By Scott Halasz
XENIA — Dennis DeWine recently received the ultimate birthday gift.
The same day the Xenia native turned 71, he was inducted into the Ohio Military Hall of Fame for his voluntary actions during the Vietnam War in 1968. He celebrated with family, friends and other inductees from the various military branches.
“It’s an amazing honor,” DeWine said from Texas where he now resides. “I had attended one of my high school classmate’s induction three years ago. I just thought it was a really great thing. I was truly honored to be there standing amongst those other honorable men.”
Established in 2000, the hall honors those who served in the US Military and who distinguished themselves by displaying extraordinary heroism while engaged in combat against an enemy of the US, receiving a medal of valor for their efforts.
Extraordinary heroism is the perfect way to describe what DeWine, a warrant officer, did. While serving as pilot of the command and control helicopter for the squadron commander 1st Squadron, 1st Cavalry, cavalry elements became heavily engaged with a well dug in enemy force, reinforced by recoilless rifle and anti-aircraft companies, near Tam Ky. The enemy defenses were arranged in depth with at least six .51 caliber anti-aircraft companies integrated into their position. DeWine, disregarding his own safety, flew at low level to help spot enemy positions, enabling door gunners and helicopter occupants to place suppressive fire on the enemy.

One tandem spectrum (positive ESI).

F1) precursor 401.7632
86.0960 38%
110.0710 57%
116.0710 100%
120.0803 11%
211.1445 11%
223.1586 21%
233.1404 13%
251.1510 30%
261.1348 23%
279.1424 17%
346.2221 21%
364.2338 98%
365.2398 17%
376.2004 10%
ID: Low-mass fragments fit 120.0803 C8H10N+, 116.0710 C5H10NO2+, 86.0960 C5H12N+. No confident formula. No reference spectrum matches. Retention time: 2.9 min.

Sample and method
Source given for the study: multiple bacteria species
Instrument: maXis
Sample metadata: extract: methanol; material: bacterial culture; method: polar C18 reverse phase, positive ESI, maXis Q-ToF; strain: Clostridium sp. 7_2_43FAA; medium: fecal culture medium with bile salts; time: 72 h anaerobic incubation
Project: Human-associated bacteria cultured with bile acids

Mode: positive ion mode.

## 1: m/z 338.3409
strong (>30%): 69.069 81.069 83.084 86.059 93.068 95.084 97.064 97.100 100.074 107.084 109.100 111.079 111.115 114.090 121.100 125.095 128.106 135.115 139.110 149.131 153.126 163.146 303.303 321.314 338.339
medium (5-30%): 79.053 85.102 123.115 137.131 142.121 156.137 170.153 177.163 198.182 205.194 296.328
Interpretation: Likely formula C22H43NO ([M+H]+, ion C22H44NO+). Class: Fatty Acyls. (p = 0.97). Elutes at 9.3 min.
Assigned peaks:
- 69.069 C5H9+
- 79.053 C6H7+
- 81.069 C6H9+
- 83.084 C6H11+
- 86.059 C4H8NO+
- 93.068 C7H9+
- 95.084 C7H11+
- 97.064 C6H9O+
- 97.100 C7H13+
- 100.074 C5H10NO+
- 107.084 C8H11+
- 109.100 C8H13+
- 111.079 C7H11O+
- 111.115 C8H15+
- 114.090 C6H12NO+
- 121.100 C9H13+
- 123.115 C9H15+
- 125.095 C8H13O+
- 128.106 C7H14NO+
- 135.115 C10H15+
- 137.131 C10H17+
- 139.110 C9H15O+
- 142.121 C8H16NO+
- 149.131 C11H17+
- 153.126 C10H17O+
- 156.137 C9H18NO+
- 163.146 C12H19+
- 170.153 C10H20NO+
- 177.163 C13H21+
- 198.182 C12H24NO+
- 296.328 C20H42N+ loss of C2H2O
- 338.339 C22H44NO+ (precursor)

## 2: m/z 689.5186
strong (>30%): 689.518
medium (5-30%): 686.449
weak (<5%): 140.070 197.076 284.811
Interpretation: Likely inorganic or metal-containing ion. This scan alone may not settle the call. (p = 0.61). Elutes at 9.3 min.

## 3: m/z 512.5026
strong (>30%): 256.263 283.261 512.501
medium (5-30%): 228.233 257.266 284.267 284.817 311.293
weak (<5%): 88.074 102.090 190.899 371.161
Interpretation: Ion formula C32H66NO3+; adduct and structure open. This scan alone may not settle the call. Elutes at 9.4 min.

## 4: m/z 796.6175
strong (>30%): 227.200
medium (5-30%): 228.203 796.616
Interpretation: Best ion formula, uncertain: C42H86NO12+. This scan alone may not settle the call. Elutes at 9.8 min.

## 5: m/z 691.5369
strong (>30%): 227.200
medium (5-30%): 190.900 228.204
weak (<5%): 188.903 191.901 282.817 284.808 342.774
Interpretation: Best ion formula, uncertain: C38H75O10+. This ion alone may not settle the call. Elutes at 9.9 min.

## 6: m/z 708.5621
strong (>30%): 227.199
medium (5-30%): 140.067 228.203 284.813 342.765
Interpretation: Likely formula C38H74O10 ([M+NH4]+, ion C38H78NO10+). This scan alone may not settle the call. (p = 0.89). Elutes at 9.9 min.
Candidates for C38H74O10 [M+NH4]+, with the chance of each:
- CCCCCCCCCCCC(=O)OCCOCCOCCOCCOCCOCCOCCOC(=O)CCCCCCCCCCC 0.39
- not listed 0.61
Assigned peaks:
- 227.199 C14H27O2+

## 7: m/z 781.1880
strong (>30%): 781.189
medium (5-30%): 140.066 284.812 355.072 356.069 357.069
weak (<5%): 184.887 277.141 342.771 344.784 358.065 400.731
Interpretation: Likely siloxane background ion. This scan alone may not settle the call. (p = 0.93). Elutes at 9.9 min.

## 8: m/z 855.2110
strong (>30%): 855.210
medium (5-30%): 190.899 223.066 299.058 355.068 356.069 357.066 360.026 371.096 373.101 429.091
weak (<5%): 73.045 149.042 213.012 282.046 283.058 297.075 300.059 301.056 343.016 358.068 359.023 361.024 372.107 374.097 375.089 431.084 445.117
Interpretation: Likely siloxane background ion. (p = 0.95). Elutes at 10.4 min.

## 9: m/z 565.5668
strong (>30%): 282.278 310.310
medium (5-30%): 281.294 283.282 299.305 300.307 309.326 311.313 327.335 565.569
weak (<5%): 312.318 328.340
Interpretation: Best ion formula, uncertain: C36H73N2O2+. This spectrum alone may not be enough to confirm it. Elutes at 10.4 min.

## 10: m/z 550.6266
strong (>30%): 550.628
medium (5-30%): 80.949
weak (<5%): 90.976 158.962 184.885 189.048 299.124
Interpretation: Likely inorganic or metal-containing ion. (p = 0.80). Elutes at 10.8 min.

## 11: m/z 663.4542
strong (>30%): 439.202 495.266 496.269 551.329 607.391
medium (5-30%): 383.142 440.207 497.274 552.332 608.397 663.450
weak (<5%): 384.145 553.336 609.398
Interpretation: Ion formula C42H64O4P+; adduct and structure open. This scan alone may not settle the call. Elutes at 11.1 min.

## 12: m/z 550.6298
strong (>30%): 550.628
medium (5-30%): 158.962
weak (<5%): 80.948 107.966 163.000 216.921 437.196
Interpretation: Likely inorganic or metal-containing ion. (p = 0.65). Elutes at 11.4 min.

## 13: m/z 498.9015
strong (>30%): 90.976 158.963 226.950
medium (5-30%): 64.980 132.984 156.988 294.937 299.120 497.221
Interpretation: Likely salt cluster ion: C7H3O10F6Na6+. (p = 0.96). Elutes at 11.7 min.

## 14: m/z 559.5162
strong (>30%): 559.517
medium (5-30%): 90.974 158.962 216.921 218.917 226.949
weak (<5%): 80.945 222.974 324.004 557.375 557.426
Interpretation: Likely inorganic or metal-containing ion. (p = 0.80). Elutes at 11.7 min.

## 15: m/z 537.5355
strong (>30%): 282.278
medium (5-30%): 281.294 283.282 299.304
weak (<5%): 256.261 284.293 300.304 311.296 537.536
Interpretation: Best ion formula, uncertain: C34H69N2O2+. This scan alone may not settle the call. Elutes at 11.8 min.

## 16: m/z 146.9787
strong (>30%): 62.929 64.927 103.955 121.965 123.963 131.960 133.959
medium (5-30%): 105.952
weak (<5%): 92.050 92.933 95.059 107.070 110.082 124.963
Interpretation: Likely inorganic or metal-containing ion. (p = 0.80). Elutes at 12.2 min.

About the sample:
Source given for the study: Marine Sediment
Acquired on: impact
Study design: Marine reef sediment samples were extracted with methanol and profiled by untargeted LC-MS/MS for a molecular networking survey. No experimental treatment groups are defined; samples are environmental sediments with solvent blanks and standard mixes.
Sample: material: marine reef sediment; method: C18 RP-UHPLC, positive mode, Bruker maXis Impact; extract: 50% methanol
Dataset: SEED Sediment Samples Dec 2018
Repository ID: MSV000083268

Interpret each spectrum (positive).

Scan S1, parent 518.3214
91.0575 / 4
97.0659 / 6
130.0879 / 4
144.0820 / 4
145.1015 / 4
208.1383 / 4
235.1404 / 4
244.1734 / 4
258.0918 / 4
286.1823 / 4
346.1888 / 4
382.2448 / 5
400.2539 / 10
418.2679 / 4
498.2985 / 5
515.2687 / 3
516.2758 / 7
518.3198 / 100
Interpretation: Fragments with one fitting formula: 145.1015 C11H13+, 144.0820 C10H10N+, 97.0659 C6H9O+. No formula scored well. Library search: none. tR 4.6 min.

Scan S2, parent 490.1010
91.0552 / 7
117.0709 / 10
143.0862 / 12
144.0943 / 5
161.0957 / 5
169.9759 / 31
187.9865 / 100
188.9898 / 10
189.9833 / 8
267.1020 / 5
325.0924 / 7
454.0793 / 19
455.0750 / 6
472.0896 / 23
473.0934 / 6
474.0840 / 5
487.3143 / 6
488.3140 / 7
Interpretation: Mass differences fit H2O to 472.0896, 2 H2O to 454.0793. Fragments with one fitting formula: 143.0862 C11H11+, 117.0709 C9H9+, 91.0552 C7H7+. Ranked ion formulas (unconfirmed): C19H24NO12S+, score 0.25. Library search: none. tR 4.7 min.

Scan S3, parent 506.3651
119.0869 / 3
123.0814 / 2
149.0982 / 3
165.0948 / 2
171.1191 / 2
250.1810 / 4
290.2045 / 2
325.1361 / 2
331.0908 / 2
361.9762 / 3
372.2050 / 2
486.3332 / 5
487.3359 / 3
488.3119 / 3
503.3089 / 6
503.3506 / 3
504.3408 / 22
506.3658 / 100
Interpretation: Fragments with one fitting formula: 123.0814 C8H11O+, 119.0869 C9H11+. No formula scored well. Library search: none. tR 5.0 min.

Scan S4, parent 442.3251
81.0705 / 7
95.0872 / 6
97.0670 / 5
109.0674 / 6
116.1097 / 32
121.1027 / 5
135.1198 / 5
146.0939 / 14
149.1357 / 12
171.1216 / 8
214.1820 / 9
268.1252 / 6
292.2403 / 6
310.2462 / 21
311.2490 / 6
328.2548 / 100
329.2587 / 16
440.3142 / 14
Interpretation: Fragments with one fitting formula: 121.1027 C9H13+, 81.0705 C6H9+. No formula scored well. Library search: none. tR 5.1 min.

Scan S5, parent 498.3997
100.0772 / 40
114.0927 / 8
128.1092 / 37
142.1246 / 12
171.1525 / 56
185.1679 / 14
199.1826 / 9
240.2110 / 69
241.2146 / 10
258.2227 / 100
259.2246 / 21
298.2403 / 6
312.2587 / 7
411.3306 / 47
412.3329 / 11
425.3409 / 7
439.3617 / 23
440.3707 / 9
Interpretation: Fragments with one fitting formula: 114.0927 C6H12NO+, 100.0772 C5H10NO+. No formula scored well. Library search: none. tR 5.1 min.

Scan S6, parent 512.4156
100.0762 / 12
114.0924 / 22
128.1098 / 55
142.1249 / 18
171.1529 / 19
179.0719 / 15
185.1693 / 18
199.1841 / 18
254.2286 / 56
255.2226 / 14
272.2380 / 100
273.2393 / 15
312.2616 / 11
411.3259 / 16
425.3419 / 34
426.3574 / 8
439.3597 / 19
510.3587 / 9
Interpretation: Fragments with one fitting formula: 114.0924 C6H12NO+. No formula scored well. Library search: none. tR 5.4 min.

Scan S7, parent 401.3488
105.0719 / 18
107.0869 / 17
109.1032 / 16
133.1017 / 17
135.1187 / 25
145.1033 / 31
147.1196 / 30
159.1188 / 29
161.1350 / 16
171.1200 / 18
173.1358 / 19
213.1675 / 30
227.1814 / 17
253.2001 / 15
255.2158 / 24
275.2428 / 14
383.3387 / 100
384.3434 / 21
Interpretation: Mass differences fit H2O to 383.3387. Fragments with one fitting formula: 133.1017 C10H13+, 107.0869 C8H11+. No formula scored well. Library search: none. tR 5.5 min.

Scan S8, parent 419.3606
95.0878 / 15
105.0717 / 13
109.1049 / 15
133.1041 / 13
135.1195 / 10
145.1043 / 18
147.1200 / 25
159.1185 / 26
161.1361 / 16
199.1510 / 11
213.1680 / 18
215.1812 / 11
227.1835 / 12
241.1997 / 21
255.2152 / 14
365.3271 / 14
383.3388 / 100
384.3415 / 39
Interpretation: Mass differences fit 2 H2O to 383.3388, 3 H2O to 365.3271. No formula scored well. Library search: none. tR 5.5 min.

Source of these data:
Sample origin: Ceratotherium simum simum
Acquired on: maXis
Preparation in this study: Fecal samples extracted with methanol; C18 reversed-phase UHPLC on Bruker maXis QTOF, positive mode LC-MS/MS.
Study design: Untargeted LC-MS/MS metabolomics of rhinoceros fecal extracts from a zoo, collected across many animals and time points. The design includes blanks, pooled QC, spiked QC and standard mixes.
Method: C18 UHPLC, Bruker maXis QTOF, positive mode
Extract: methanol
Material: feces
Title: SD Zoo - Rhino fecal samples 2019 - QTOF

Although the aircraft sustained numerous hostile .51 caliber and smaller caliber hits and was in danger of malfunctioning, DeWine disregarded the danger and continued to fly in order to allow the squadron commander to control the action and land the aircraft to evacuate four critically wounded troopers. Despite the adverse conditions, he managed to fly while overloaded and with critical damage in order to evacuate the injured. When the leading edge of the rotor blade took a .51 caliber hit, DeWine brought the aircraft to a safe landing.
As a result, DeWine was awarded the Distinguished Flying Cross for bravery.
“People were injured and they needed to be evacuated,” DeWine said. “Being young, we used to call it young and dumb. It was certainly dangerous and we knew that. You’re just doing a job. If somebody needed help, you just went in and did it. You just knew what your job was. My biggest fear was not doing it right.”
That was just part of the story, DeWine said. The hostilities went on for two full days before the U.S. was able to suppress the enemy forces.
“All the details are fresh in my mind like it happened yesterday,” DeWine said. “It wasn’t just a rag-tag, bunch of Vietnamese. They were North Vietnamese who were trained to do battle. The whole day involved, just an amazing bunch of heroics by people on the ground and other people in the air. No one on my aircraft was injured which was absolutely amazing. They were able to kill more of the North Vietnamese soldiers that were entrenched in front of us … because they were trying to shoot us down. We were very fortunate to somehow have not been injured on that aircraft. Bad shots I just guess.”
DeWine is a 1963 graduate of Xenia High School and the oldest of six children born to Thomas and Pearl DeWine. He and his wife, Cheryl, live in Harker Heights, Texas.
Contact Scott Halasz at 937-502-4507.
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